In-person primary care fell dramatically in first 2 months of COVID-19, study finds

Overall health services declined by 23 percent in March and 52 percent in April, compared to the same period in 2018-19, according to a Nov. 5 study published in JAMA Network Open.

Researchers evaluated employer-sponsored insurance claims from 6.8 million patients across the U.S. in March and April. Changes in the use of preventive services, nonelective care, elective procedures, prescription drugs, in-person visits and telemedicine visits were cross-analyzed and compared to trends from 2018-19. 

The study found significant reductions in preventive and elective care: 

1. Colonoscopies fell by nearly 70 percent in patients ages 46 to 64.

2. Mammograms among women aged 46 to 62 saw a relative reduction of 67 percent.

3. Hemoglobin A1c blood tests decreased by nearly 51 percent.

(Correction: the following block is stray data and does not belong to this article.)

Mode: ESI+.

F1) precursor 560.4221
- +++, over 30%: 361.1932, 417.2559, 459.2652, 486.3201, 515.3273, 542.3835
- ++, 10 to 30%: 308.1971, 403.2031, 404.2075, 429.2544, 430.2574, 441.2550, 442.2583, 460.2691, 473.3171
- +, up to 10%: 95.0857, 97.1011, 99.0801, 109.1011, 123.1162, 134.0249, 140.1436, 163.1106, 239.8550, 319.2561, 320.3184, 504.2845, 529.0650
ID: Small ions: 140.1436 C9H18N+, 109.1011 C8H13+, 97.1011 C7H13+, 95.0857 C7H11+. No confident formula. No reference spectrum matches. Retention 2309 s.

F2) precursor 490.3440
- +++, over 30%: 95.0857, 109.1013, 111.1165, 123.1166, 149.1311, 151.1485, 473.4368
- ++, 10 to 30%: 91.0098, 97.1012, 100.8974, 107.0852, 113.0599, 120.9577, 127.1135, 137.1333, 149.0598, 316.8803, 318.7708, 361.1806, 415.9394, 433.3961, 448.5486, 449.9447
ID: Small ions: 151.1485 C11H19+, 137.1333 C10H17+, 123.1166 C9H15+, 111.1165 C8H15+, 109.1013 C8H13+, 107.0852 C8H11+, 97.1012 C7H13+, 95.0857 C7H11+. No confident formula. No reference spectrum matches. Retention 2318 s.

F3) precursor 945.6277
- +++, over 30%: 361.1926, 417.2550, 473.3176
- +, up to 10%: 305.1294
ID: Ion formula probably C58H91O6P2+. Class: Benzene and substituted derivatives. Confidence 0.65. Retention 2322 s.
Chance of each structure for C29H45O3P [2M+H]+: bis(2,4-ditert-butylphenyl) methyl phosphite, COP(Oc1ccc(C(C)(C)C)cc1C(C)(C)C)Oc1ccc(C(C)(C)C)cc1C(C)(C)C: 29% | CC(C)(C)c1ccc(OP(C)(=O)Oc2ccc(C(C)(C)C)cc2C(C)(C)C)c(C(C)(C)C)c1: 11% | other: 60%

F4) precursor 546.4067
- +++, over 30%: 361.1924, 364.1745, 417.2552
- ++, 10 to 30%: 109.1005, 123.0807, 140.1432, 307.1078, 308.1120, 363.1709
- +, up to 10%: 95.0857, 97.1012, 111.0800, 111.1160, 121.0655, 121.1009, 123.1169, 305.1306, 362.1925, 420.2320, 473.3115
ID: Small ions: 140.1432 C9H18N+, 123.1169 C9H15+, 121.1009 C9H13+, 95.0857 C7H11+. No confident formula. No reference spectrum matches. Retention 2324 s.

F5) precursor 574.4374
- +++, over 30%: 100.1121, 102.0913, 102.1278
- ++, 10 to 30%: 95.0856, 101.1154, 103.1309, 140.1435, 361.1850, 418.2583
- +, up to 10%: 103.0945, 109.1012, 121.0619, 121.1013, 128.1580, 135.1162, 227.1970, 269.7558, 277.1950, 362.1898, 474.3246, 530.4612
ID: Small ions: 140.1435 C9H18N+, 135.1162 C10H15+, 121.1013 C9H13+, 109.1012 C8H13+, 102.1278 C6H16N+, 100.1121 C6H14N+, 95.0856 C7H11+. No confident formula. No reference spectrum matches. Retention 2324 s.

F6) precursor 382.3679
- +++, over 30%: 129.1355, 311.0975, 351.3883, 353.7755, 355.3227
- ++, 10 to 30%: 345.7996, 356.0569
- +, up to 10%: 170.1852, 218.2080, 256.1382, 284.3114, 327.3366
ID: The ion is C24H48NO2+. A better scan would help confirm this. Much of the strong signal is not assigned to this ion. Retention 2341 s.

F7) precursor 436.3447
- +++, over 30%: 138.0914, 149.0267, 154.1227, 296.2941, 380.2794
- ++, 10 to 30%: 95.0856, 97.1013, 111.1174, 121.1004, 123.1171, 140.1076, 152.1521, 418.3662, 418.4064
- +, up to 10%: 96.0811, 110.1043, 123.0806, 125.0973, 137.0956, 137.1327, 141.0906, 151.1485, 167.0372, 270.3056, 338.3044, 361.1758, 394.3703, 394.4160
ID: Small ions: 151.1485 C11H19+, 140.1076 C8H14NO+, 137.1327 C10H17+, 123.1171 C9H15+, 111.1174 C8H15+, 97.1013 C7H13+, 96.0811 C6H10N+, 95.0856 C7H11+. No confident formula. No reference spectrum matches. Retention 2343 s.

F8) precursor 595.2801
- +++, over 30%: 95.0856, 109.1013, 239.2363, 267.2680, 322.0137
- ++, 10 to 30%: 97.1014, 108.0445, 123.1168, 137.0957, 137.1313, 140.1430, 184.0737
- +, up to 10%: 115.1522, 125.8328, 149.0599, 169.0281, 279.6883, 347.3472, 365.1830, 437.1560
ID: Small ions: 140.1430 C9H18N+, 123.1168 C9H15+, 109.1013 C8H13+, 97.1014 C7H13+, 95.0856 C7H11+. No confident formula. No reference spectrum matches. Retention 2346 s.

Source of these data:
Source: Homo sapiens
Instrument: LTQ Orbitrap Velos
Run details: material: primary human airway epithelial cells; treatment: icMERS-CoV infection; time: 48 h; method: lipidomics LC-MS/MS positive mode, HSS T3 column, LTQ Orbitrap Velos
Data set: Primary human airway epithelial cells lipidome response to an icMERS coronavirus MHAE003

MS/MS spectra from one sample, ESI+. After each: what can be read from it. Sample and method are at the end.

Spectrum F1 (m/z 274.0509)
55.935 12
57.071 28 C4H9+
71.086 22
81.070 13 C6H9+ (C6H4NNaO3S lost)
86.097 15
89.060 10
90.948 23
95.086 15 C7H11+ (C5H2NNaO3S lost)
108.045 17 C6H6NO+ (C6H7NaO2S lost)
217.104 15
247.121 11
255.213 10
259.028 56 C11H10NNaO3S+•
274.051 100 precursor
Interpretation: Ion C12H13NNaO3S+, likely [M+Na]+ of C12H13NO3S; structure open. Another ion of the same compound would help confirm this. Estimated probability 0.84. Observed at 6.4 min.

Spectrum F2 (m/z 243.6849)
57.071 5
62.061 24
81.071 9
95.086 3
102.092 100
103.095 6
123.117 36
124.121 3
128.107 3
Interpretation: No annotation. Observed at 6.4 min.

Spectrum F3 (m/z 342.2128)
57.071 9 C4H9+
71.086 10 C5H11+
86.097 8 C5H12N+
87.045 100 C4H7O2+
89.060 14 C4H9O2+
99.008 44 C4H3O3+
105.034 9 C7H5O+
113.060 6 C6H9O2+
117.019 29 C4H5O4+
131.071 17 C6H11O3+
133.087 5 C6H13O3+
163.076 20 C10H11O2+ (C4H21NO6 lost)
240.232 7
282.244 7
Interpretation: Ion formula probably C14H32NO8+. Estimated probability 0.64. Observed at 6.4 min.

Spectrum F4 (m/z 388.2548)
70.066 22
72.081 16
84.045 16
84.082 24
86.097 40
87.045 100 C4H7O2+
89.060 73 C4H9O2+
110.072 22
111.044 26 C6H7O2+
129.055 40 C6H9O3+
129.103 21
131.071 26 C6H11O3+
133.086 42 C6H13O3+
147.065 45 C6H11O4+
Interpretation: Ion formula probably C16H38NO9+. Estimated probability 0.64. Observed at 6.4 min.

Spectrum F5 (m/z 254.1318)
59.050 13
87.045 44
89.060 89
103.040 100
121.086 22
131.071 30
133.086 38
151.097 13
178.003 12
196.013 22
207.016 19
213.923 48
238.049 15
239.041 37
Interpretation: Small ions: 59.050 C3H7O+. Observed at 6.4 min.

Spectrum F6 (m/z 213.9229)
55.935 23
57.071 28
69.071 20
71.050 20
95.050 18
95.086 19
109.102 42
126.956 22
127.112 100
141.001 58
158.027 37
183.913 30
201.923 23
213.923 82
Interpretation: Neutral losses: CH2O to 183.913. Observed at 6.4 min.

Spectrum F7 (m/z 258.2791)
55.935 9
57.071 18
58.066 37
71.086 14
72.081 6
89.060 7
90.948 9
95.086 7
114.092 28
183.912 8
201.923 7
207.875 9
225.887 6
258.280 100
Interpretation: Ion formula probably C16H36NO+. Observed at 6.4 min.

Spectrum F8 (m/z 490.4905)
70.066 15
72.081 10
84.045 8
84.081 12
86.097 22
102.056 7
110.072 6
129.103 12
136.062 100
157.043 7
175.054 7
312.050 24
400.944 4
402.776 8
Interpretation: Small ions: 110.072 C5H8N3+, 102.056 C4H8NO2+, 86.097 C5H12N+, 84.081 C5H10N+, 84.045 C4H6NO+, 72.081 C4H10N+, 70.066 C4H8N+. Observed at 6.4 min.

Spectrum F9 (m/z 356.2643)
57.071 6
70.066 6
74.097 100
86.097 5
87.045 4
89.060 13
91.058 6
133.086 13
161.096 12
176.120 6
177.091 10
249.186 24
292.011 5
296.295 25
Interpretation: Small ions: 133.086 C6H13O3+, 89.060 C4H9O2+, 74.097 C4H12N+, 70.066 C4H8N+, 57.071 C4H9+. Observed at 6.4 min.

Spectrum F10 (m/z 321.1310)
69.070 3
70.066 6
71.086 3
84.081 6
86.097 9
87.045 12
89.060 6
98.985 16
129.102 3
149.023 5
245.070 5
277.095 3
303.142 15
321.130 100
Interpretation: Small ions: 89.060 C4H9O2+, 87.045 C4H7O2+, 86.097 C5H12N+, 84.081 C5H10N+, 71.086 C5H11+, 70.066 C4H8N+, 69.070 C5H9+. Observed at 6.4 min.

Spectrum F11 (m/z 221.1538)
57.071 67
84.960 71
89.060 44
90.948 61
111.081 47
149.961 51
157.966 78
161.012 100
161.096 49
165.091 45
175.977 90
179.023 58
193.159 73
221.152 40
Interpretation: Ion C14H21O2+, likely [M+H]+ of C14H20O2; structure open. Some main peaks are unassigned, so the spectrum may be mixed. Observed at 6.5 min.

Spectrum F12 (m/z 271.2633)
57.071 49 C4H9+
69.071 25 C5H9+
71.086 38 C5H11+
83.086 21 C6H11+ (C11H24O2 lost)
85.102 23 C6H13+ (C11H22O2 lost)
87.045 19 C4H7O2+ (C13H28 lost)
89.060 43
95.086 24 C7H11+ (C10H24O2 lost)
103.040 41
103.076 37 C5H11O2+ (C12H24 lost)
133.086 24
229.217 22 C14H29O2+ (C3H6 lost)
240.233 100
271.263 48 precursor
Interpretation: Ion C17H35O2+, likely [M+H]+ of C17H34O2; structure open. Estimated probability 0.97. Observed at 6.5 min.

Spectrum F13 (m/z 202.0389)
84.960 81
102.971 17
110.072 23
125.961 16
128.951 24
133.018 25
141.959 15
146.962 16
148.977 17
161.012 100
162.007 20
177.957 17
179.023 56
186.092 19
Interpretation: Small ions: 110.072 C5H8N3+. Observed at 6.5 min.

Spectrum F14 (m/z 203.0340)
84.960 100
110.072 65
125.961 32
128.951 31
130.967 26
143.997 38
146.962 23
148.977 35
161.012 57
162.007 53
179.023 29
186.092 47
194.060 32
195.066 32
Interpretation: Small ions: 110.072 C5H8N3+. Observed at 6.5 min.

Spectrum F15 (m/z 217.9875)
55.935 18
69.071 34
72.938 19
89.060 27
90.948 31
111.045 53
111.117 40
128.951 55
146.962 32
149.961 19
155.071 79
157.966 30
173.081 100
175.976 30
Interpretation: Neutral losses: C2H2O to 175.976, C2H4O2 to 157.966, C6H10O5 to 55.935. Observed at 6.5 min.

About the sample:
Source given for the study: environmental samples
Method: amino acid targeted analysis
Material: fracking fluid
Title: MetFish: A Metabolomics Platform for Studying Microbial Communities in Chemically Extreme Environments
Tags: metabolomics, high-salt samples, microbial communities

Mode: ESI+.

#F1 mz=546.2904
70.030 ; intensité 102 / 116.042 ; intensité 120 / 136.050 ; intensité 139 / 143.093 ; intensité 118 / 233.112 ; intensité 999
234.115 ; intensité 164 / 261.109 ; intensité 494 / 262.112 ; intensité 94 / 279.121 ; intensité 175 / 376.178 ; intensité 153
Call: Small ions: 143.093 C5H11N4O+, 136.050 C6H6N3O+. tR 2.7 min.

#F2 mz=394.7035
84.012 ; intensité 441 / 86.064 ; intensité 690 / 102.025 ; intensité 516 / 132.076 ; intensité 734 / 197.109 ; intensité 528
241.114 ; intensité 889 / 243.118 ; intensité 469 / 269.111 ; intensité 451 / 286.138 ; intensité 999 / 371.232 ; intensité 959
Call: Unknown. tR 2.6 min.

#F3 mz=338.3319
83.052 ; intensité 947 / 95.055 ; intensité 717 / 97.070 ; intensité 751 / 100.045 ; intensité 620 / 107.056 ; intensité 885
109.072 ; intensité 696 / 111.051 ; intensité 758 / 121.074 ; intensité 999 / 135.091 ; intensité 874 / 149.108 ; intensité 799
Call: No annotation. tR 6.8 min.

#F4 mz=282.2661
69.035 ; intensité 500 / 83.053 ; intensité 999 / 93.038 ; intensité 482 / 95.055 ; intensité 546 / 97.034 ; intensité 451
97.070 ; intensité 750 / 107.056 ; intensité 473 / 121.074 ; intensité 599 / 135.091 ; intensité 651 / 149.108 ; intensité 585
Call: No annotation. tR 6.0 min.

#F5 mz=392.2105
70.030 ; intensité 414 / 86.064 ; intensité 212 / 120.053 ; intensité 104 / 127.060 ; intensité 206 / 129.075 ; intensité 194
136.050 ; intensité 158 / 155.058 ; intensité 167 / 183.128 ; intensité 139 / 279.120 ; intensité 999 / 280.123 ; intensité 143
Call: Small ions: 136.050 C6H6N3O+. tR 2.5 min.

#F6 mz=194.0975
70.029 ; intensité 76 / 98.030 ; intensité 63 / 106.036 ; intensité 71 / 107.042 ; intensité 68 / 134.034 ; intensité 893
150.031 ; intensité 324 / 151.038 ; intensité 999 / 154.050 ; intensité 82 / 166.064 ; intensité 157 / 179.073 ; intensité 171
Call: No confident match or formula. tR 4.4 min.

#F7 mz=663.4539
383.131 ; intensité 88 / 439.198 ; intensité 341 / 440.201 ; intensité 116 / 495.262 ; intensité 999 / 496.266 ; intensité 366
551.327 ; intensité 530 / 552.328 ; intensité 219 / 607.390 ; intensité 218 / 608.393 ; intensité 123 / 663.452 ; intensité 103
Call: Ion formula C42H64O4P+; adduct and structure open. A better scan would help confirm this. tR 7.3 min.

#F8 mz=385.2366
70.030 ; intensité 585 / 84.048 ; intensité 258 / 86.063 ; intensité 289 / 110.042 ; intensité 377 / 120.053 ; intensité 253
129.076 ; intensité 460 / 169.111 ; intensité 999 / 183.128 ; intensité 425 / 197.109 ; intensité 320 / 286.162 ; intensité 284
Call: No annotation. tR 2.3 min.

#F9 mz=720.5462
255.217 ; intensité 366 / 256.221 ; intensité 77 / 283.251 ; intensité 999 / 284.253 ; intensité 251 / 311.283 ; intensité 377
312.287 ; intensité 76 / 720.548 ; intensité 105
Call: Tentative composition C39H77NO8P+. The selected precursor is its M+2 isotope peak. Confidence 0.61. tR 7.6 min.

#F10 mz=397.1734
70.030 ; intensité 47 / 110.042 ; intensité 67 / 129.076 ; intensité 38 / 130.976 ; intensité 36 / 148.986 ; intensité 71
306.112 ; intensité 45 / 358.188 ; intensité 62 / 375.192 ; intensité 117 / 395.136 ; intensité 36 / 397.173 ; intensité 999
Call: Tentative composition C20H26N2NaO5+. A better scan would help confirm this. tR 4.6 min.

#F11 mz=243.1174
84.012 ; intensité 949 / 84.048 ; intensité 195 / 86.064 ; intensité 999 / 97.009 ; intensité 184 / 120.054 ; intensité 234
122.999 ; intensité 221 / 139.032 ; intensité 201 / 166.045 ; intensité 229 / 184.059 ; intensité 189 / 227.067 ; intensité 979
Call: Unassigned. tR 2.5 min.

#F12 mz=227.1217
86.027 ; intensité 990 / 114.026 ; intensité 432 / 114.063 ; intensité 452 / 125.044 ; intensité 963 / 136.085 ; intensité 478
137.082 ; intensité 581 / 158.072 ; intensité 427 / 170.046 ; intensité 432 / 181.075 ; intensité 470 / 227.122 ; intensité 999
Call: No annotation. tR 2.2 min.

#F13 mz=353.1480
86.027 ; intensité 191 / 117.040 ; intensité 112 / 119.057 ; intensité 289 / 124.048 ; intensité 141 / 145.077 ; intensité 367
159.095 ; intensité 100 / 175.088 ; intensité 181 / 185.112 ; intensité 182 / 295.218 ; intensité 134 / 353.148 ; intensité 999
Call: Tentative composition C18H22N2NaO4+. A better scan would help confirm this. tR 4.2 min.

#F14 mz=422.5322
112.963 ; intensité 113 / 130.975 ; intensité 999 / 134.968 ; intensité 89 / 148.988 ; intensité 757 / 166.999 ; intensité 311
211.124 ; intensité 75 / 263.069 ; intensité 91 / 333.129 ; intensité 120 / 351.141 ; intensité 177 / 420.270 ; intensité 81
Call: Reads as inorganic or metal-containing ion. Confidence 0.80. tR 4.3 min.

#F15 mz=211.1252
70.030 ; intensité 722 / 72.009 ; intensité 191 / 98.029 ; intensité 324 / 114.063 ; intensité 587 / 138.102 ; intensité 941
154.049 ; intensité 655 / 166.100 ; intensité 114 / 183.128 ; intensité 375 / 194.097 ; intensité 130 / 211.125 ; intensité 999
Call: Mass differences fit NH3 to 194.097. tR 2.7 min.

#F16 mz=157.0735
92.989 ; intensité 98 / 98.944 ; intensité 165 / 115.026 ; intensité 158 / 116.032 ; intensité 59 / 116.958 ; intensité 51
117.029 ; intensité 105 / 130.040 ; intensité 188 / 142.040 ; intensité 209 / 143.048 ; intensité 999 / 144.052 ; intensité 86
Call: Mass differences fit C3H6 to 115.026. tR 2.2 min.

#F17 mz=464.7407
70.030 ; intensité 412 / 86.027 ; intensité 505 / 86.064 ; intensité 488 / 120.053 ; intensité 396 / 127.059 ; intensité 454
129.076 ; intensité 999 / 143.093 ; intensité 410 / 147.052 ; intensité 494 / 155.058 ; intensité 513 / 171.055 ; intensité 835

4. Vaccinations in children ages zero to 2 years fell by 22.3 percent. 

5. Chemotherapy treatments fell by about 4 percent.

6. The use of musculoskeletal surgery decreased by 47.4 percent, nearly 60 percent for cataract surgery and 45 percent for MRIs. 

No significant changes were reported in the use of prescription drugs. Telemedicine services saw a booming increase of 1,270 percent in March and 4,081 percent in April, but these increases did not significantly offset the decrease of in-person visits, according to the study. 

Racial/ethnic disparities were also observed, with residents in lower-income or predominantly minority populations seeing smaller reductions in care and lower rates of telemedicine use. 

If these trends continue, “innovative approaches” will be needed to ensure quality and timely access to care, researchers said. 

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